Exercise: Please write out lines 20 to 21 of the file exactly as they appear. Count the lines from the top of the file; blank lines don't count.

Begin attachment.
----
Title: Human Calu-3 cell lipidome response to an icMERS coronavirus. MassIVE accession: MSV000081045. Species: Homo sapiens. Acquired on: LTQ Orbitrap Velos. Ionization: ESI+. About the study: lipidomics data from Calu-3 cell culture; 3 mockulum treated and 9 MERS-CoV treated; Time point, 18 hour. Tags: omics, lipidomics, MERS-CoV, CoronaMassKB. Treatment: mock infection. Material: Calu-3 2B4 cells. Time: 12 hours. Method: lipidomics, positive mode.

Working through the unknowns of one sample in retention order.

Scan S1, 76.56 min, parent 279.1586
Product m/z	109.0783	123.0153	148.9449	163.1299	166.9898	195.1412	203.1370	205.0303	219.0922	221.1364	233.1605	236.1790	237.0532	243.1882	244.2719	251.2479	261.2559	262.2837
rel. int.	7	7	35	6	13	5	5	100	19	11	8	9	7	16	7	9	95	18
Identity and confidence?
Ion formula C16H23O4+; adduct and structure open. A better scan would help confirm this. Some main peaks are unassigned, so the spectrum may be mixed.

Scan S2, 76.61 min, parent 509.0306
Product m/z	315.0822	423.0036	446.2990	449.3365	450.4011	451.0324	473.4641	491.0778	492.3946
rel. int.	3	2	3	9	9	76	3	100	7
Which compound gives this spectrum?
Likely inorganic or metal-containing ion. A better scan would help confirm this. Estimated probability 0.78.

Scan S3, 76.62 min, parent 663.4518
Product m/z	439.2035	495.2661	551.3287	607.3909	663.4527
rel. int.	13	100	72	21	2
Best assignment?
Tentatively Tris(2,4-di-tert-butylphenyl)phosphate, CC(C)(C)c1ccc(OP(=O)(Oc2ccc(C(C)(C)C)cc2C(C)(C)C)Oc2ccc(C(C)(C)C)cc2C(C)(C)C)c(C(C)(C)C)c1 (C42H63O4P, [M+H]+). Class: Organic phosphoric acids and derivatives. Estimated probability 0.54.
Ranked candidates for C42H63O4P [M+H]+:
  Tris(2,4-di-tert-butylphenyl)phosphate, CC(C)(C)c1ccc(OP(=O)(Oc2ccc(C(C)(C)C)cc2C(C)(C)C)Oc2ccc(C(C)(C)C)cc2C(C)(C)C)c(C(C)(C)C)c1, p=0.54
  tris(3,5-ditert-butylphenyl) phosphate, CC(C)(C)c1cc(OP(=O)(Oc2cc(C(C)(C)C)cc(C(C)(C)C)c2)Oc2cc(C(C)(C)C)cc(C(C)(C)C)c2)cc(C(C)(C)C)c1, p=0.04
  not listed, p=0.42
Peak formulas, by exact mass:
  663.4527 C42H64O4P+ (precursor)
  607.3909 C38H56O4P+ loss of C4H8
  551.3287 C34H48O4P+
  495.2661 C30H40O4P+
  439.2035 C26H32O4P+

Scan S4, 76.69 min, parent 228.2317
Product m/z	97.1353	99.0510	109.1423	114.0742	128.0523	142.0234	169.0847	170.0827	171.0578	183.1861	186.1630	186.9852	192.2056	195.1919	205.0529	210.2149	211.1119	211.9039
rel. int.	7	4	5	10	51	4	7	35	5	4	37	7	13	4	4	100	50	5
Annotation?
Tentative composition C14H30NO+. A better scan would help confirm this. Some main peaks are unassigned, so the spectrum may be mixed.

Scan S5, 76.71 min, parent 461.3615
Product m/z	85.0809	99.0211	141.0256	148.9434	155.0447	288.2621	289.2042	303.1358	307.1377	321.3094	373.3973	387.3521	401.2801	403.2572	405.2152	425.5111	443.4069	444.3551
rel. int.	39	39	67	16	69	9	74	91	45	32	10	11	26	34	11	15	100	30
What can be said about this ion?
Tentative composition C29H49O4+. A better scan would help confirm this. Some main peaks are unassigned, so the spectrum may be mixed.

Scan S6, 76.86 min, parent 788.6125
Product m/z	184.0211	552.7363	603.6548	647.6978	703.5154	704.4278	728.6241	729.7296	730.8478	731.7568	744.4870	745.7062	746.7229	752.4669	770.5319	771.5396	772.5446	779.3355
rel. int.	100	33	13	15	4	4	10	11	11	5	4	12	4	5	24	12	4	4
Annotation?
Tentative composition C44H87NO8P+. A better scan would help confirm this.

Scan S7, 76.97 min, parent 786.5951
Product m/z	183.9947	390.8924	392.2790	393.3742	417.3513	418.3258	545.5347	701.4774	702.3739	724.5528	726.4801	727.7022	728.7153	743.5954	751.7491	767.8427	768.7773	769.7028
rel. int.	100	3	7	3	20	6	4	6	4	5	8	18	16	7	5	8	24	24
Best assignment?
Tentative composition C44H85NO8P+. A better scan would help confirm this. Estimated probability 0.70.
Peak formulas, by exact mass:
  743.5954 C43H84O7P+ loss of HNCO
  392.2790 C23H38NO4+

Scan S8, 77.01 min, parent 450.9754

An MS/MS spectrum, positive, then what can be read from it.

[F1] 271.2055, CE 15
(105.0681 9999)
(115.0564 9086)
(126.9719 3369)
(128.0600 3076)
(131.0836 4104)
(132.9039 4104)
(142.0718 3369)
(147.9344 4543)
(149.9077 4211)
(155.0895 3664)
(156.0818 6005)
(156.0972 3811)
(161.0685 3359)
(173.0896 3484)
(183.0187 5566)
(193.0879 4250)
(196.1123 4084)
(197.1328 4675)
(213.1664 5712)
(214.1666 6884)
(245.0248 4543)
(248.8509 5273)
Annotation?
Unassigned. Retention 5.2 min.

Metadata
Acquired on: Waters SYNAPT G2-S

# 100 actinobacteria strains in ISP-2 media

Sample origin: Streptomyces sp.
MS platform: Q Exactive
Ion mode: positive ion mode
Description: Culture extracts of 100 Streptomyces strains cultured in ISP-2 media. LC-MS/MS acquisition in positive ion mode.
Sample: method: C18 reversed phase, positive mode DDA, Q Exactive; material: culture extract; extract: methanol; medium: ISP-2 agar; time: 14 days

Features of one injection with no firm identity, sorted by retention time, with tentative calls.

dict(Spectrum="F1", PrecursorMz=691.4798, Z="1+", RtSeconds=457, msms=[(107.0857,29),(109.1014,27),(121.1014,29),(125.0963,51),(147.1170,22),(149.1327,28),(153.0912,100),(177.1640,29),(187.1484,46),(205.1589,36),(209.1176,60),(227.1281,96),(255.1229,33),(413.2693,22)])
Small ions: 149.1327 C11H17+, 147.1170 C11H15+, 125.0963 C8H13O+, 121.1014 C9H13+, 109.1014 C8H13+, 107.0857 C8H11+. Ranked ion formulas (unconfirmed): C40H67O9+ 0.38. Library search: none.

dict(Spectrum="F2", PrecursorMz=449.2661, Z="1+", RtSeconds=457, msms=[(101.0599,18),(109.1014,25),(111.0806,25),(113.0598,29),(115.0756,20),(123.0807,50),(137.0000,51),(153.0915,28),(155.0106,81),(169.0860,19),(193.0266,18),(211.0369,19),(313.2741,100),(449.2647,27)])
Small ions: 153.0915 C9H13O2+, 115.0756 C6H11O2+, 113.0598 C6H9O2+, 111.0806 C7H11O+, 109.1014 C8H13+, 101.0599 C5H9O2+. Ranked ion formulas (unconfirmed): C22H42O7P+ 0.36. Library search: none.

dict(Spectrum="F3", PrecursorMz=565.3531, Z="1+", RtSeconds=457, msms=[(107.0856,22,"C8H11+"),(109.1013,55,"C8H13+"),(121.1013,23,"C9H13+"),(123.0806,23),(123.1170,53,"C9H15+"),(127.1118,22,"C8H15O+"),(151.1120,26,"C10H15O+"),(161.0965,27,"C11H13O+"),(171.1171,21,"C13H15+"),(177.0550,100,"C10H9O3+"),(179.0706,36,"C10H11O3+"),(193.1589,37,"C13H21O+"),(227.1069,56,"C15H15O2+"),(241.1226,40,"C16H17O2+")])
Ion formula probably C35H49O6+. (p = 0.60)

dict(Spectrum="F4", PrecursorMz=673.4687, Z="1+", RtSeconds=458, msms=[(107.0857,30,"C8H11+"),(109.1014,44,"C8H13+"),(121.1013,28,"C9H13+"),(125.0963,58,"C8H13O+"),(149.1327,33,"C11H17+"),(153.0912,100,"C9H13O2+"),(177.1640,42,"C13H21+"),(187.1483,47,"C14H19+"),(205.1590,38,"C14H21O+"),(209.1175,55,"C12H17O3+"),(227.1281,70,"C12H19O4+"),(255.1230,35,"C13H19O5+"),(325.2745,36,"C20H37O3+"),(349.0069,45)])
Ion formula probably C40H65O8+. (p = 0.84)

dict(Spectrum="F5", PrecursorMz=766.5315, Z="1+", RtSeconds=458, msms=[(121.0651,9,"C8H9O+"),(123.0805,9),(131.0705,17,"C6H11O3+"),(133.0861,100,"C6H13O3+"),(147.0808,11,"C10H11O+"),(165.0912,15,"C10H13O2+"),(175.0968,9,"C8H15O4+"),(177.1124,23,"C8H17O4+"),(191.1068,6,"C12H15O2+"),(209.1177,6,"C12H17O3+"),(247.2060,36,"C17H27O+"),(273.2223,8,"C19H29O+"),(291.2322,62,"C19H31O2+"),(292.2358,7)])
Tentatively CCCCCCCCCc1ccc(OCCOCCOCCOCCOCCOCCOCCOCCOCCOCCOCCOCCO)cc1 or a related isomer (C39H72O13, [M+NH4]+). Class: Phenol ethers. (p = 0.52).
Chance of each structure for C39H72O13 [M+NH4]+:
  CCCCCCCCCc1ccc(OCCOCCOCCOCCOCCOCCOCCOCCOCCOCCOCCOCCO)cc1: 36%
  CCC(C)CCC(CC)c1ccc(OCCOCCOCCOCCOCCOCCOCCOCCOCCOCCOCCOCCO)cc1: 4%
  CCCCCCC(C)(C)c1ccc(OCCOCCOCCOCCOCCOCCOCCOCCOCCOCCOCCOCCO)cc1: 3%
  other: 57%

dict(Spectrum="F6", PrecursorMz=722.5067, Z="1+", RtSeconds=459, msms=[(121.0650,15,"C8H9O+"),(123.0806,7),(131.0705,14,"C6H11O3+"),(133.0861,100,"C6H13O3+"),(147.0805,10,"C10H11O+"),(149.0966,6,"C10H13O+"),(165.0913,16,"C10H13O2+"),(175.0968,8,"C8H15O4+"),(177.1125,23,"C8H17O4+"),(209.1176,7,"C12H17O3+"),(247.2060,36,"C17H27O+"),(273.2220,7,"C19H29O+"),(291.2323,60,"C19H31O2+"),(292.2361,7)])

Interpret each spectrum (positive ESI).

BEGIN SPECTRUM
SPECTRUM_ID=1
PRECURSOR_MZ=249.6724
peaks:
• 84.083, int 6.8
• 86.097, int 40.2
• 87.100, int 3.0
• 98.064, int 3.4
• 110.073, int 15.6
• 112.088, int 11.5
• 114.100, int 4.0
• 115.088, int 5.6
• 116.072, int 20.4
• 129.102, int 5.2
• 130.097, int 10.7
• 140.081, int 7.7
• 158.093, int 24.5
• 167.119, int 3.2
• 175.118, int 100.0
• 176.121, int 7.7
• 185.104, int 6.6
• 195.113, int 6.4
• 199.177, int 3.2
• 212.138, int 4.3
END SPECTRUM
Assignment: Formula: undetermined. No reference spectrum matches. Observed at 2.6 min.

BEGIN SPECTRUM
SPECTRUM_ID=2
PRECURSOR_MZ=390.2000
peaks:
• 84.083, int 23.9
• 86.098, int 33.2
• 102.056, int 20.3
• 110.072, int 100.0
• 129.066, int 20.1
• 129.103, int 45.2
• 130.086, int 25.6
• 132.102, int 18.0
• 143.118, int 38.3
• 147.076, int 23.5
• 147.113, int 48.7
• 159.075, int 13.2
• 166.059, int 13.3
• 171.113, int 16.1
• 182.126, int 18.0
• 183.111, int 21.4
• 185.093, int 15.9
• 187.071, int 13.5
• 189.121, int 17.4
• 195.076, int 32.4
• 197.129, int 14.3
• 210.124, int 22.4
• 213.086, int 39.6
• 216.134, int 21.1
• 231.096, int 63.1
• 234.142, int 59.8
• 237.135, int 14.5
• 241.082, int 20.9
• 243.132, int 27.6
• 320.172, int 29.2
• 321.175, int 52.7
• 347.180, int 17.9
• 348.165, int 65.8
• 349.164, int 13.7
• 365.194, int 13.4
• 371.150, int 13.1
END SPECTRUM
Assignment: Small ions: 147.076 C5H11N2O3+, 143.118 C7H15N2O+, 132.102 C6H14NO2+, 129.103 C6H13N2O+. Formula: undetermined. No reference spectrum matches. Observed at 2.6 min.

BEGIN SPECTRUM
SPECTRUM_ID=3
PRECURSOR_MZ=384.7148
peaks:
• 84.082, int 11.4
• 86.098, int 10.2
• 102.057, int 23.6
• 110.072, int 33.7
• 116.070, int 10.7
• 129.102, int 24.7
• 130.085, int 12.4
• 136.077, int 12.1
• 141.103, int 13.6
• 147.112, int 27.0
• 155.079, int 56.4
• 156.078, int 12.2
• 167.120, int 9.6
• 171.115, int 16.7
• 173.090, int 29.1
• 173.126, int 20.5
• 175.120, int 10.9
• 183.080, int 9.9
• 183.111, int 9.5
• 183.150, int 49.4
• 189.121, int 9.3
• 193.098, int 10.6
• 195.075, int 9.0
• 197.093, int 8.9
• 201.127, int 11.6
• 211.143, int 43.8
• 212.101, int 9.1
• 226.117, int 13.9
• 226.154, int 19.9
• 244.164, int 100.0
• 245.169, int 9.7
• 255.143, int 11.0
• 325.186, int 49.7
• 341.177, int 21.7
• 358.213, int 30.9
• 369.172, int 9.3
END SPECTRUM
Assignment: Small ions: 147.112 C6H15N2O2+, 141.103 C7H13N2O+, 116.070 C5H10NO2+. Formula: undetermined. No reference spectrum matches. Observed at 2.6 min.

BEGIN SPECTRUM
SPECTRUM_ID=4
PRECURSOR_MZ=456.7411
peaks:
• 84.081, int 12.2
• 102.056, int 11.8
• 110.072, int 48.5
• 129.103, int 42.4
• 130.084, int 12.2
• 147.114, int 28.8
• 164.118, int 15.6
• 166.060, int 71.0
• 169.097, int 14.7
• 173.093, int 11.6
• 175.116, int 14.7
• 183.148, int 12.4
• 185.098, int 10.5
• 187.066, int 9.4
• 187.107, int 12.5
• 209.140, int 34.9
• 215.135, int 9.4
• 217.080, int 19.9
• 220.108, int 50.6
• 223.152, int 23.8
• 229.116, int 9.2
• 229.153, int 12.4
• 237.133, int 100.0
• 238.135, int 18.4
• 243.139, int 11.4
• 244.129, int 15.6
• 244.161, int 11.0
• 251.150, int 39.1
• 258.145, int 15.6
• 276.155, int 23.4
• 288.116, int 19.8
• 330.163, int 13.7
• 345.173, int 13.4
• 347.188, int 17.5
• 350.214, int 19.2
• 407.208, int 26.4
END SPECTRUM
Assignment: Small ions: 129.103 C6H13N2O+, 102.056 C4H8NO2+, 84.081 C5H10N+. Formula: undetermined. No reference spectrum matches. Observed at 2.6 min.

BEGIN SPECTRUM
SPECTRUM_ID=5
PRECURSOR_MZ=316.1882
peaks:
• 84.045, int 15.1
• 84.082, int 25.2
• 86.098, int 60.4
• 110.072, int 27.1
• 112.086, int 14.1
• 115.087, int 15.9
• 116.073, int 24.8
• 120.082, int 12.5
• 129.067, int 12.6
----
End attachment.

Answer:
  tris(3,5-ditert-butylphenyl) phosphate, CC(C)(C)c1cc(OP(=O)(Oc2cc(C(C)(C)C)cc(C(C)(C)C)c2)Oc2cc(C(C)(C)C)cc(C(C)(C)C)c2)cc(C(C)(C)C)c1, p=0.04
  not listed, p=0.42